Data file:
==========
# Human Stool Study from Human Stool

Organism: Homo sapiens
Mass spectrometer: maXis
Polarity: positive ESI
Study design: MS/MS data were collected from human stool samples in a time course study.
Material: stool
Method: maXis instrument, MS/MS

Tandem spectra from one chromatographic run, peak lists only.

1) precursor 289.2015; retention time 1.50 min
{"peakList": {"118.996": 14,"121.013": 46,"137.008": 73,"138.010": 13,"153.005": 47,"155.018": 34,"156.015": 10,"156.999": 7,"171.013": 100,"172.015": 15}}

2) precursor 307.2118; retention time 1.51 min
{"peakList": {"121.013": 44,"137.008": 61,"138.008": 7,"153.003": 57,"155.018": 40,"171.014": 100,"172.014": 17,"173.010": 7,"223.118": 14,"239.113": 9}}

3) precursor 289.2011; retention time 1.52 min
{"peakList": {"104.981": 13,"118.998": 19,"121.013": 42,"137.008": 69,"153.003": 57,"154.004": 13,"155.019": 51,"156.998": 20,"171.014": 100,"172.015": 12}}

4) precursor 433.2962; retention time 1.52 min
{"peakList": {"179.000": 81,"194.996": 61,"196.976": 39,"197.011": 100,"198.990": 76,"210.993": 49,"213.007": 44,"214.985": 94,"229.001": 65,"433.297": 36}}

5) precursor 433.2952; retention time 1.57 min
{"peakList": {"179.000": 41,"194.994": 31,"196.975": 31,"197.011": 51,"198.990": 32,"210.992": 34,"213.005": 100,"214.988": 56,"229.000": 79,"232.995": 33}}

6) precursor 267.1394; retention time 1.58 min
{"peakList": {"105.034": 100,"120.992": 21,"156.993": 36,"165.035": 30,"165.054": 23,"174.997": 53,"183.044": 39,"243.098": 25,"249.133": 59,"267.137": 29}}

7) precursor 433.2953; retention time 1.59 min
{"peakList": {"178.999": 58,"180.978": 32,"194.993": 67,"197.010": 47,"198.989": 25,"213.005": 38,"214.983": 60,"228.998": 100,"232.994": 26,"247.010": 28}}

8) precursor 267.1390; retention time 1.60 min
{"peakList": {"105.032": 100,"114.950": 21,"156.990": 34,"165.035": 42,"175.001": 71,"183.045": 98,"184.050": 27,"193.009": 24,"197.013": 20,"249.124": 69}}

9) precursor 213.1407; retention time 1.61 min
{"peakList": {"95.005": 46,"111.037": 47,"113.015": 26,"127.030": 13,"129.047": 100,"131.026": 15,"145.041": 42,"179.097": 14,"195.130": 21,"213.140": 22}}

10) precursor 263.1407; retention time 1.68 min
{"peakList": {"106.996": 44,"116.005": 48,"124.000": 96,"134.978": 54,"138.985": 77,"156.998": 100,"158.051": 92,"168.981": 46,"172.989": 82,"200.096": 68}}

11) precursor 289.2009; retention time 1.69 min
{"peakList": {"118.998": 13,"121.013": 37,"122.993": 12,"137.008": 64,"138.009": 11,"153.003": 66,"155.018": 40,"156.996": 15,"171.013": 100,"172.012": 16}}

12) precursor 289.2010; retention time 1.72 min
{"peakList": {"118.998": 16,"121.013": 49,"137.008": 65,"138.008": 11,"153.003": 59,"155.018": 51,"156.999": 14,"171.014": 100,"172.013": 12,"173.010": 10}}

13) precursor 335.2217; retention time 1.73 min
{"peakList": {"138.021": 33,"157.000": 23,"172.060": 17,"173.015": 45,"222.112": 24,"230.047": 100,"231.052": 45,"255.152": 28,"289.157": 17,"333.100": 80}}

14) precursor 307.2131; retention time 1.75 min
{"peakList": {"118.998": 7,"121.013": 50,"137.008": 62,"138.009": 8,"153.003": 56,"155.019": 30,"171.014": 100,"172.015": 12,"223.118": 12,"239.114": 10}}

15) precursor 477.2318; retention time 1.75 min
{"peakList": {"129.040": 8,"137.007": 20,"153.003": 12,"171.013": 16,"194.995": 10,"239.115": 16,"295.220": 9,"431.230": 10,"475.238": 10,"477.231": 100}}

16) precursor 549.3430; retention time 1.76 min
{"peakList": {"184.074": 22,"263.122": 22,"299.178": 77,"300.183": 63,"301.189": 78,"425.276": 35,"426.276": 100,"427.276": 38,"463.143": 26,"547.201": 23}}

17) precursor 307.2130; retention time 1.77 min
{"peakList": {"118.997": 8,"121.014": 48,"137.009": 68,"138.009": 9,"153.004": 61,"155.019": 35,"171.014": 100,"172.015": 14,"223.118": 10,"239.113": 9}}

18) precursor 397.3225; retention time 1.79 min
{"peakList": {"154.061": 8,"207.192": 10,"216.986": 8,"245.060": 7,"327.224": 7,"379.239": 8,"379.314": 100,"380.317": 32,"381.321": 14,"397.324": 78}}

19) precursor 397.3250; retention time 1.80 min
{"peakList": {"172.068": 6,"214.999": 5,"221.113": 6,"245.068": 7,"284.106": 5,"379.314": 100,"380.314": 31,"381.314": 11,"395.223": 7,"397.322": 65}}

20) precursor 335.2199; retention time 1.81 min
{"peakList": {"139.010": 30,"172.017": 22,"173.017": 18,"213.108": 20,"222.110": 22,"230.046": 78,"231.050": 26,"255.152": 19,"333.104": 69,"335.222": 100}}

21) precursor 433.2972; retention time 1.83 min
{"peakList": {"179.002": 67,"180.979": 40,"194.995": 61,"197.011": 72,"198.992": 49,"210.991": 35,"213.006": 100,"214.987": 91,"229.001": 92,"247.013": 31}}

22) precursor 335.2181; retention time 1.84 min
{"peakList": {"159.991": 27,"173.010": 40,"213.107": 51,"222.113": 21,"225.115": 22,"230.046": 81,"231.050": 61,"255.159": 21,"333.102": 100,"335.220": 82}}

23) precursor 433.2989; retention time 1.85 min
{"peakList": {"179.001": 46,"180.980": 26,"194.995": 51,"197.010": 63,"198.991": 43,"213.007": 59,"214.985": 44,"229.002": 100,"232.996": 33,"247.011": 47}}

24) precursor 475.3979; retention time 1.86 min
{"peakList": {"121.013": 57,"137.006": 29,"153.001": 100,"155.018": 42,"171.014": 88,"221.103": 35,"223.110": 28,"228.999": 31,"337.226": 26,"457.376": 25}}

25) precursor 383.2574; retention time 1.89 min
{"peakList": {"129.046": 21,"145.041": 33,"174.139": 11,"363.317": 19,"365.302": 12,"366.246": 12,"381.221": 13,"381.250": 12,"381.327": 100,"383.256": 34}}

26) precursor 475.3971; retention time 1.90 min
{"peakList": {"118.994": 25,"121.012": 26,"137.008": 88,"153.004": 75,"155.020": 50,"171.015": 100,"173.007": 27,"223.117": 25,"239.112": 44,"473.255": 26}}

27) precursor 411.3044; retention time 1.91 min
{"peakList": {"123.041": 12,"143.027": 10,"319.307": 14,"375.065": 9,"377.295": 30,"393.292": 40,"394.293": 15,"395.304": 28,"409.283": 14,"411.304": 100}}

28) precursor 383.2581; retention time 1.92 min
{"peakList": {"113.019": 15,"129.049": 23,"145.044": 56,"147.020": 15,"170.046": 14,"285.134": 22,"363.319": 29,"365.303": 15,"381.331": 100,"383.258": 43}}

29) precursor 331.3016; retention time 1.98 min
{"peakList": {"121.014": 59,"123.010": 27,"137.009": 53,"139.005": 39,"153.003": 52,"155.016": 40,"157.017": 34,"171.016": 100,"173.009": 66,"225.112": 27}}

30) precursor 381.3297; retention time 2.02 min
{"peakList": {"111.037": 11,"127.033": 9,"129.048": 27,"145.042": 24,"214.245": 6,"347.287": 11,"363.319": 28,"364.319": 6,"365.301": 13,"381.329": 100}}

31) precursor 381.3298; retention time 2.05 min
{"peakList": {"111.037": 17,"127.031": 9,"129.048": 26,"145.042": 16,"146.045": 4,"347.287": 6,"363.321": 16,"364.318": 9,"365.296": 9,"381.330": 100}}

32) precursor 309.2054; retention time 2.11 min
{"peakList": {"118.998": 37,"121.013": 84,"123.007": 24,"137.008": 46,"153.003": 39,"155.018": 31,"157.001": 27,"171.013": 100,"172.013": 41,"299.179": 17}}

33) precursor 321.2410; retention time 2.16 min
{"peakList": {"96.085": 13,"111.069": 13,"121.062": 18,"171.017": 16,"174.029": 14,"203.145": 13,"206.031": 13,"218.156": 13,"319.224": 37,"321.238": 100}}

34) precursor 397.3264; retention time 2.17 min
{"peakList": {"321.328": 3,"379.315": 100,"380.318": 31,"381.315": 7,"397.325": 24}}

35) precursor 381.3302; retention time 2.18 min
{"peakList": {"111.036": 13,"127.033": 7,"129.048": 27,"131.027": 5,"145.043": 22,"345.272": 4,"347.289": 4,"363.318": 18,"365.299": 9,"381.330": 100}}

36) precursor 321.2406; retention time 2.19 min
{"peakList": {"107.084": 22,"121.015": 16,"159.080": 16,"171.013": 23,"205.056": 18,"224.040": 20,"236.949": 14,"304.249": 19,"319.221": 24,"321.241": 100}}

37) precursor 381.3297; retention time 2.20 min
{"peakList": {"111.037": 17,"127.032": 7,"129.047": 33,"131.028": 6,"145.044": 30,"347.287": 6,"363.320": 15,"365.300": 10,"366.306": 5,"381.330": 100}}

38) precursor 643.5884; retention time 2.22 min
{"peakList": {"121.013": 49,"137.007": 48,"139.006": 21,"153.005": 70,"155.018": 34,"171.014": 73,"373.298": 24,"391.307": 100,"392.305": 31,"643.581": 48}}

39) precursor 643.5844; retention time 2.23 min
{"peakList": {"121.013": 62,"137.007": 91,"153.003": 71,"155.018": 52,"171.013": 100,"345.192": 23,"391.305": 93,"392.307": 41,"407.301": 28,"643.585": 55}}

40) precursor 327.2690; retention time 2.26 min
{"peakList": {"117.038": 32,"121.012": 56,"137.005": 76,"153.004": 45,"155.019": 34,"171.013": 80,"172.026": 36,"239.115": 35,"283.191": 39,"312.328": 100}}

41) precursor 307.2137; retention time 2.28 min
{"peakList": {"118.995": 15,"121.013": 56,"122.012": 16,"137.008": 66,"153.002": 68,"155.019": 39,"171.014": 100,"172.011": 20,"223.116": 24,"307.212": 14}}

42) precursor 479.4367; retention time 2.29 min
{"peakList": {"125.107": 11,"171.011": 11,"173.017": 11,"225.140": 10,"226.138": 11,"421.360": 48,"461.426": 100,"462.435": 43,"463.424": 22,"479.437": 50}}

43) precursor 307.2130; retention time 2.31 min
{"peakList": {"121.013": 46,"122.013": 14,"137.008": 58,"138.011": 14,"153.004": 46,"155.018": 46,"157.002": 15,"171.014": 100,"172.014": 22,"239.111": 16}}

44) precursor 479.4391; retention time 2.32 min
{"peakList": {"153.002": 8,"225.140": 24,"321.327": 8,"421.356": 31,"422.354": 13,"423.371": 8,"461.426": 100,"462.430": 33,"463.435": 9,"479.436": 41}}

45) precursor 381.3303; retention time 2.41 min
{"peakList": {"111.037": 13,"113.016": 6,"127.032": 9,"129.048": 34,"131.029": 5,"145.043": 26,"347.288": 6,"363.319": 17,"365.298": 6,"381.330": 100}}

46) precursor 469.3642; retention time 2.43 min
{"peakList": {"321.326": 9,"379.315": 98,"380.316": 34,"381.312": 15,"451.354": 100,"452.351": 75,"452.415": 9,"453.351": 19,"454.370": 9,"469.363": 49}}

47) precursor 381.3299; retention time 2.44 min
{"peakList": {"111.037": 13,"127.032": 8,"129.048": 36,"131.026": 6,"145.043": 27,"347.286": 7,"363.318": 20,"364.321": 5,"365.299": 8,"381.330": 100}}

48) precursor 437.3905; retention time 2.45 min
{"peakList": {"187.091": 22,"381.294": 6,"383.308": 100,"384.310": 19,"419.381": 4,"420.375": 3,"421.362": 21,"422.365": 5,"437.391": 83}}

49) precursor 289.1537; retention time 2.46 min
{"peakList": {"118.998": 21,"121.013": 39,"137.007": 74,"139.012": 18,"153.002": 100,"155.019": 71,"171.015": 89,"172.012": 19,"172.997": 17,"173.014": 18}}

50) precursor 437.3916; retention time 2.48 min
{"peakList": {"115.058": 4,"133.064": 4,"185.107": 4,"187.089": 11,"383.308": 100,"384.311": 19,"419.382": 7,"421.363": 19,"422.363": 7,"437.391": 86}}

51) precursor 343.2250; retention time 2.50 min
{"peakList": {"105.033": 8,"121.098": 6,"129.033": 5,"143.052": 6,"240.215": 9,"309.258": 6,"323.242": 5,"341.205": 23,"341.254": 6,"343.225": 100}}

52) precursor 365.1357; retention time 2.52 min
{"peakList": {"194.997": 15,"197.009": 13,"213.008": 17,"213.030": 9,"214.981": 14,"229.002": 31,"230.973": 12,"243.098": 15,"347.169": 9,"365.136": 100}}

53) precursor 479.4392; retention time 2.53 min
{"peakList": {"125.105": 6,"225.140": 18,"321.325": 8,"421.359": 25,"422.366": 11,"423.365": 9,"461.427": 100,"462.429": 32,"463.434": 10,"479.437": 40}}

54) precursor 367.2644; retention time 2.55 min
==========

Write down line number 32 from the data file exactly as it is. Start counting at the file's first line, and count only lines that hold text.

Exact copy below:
{"peakList": {"118.998": 16,"121.013": 49,"137.008": 65,"138.008": 11,"153.003": 59,"155.018": 51,"156.999": 14,"171.014": 100,"172.013": 12,"173.010": 10}}